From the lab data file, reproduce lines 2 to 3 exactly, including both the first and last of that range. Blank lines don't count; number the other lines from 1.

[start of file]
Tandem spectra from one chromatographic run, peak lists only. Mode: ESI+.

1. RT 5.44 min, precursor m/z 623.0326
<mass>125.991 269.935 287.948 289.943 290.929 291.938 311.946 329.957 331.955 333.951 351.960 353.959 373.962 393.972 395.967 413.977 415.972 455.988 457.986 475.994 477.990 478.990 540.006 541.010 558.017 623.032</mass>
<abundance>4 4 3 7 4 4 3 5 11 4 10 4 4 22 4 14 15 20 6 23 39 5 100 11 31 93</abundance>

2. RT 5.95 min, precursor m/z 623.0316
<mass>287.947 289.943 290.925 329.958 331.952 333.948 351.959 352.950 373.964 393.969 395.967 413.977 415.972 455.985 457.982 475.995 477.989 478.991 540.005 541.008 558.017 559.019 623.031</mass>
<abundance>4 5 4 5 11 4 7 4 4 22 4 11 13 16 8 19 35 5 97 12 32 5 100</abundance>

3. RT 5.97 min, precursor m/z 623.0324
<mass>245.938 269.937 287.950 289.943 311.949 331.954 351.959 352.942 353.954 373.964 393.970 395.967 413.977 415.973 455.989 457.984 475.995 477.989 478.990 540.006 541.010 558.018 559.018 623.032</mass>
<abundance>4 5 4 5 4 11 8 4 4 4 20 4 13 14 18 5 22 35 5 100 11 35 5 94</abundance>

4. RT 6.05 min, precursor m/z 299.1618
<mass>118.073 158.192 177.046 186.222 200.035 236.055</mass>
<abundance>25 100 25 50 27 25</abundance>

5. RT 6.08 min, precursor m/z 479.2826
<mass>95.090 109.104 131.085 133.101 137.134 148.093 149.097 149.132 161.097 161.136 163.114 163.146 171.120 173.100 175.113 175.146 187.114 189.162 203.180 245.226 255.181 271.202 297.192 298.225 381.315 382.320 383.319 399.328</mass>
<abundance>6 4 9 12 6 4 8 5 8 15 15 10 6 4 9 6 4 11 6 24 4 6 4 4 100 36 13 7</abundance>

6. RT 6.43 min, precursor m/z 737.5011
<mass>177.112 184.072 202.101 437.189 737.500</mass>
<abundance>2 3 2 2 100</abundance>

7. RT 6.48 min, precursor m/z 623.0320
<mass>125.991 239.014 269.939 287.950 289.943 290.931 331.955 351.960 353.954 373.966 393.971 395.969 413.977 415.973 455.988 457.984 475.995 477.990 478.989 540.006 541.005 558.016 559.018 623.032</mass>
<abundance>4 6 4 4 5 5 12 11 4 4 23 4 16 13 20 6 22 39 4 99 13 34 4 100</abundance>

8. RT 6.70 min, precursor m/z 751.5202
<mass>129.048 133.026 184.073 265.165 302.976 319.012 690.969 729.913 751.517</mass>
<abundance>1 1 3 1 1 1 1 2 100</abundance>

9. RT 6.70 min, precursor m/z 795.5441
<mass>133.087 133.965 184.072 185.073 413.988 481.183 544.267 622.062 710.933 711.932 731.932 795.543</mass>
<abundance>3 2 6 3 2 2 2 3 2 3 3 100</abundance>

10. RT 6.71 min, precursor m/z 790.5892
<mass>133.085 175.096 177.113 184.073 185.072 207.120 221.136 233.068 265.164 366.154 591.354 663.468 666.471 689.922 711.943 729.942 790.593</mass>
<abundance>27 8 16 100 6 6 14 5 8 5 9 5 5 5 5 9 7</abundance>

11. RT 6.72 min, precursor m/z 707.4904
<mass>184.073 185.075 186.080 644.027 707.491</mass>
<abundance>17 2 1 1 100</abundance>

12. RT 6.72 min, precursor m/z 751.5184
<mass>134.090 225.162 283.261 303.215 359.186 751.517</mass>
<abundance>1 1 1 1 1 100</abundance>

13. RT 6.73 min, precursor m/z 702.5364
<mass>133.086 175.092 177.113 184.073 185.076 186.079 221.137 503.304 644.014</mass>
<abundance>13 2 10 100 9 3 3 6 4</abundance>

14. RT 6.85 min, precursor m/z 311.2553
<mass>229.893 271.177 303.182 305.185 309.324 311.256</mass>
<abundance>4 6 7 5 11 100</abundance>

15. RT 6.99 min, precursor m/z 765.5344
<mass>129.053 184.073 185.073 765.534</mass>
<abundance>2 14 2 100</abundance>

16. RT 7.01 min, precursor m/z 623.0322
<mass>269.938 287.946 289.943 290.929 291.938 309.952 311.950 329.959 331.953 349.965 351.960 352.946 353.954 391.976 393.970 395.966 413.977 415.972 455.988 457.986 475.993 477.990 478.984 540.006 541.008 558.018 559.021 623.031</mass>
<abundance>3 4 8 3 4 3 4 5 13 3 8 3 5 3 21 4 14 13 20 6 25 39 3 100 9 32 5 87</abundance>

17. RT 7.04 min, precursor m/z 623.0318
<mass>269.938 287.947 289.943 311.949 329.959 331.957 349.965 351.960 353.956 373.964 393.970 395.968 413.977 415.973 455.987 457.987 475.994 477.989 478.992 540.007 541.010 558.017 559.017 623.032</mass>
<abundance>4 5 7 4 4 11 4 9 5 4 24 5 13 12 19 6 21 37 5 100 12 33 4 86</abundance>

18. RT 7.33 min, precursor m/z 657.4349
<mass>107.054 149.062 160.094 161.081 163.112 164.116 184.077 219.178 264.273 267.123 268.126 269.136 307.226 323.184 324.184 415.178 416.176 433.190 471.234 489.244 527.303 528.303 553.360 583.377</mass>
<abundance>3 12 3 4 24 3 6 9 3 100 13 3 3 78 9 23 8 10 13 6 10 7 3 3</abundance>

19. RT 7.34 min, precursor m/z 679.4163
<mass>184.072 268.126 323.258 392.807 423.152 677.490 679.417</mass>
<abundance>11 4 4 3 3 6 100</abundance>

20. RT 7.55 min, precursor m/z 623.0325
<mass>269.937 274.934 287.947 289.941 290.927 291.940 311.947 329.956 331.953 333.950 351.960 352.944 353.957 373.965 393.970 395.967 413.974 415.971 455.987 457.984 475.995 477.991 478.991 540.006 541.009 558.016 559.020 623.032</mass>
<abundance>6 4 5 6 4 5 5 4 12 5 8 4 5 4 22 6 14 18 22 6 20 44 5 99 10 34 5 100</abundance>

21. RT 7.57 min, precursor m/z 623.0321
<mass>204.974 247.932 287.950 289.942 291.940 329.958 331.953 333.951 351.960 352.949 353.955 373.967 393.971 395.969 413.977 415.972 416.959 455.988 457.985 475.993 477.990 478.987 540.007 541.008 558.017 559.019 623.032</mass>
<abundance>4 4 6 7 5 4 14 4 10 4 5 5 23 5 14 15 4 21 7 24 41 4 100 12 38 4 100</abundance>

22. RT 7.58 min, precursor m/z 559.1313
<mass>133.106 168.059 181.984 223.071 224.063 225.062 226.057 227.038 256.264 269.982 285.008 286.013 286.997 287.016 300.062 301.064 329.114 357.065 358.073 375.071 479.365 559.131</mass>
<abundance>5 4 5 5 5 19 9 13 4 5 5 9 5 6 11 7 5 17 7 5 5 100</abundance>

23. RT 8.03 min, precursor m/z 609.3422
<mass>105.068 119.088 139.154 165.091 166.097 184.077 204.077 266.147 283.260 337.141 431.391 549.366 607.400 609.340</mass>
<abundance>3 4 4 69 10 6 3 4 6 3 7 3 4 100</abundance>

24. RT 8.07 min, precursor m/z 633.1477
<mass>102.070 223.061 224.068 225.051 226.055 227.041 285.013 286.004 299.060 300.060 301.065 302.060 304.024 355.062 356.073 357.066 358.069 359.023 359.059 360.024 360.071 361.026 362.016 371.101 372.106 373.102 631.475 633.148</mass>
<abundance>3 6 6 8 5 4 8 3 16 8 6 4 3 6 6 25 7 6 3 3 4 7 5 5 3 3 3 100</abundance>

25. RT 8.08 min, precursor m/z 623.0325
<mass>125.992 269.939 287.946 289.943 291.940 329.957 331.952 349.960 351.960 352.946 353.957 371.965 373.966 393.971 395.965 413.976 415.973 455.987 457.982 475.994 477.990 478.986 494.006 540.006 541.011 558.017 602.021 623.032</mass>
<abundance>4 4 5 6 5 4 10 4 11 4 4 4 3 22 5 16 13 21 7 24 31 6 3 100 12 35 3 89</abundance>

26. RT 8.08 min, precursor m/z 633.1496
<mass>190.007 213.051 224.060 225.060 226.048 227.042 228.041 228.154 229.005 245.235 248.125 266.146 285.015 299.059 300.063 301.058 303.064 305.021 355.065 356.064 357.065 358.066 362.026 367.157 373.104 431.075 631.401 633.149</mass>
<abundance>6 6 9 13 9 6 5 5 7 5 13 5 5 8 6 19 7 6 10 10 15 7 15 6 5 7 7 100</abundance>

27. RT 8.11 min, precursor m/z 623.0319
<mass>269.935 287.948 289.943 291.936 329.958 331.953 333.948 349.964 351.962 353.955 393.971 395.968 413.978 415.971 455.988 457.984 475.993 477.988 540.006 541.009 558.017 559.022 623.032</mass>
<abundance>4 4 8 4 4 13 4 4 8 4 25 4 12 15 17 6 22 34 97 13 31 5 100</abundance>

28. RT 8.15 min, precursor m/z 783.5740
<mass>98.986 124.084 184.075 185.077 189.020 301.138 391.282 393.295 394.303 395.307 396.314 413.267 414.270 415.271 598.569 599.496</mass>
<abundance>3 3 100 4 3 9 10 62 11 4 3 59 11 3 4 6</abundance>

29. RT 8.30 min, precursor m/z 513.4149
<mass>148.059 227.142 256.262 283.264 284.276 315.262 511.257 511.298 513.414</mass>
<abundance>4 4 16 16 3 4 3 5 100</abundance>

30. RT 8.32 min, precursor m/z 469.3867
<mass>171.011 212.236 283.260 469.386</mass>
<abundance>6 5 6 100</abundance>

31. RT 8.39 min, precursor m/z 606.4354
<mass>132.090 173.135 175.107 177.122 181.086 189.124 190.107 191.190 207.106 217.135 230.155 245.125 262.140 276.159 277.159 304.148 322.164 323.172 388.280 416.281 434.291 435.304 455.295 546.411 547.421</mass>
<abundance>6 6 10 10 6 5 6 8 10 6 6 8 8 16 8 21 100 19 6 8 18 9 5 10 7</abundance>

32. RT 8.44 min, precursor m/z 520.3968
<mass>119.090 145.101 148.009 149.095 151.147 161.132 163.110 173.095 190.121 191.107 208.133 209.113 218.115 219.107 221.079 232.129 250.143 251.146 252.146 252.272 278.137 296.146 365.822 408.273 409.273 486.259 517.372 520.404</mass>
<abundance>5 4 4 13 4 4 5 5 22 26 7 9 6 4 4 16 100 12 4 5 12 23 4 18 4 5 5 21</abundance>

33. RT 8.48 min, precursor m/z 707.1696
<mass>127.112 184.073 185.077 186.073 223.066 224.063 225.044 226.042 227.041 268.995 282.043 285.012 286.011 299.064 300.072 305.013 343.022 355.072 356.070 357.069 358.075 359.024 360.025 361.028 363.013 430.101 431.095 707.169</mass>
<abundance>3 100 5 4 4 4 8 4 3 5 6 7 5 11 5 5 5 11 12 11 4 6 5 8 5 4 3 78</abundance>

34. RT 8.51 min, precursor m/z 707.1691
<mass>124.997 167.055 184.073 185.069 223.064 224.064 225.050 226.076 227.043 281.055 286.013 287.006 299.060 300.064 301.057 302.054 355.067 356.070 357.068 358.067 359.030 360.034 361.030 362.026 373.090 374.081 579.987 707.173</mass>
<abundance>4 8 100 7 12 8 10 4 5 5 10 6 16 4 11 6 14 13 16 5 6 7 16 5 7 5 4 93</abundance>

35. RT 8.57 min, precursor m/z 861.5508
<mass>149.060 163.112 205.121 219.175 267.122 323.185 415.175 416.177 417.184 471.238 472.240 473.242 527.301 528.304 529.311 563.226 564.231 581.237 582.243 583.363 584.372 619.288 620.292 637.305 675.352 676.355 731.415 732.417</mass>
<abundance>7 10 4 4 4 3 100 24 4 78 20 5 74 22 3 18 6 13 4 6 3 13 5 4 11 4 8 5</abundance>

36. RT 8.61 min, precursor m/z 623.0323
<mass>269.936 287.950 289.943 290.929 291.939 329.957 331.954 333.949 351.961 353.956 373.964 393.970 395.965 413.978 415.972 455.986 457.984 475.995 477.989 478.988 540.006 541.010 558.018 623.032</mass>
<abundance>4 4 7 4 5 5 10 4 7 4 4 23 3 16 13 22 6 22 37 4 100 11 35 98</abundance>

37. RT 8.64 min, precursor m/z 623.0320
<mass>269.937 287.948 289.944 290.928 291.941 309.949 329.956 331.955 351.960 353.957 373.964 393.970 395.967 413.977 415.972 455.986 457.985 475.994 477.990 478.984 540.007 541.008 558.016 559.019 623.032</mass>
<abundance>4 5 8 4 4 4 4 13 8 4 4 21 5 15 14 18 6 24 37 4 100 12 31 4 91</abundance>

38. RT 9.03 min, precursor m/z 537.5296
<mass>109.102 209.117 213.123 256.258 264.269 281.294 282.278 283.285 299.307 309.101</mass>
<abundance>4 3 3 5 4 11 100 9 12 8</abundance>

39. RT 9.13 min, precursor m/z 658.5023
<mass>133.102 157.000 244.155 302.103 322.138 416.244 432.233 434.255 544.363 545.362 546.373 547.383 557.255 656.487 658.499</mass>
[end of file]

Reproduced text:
1. RT 5.44 min, precursor m/z 623.0326
<mass>125.991 269.935 287.948 289.943 290.929 291.938 311.946 329.957 331.955 333.951 351.960 353.959 373.962 393.972 395.967 413.977 415.972 455.988 457.986 475.994 477.990 478.990 540.006 541.010 558.017 623.032</mass>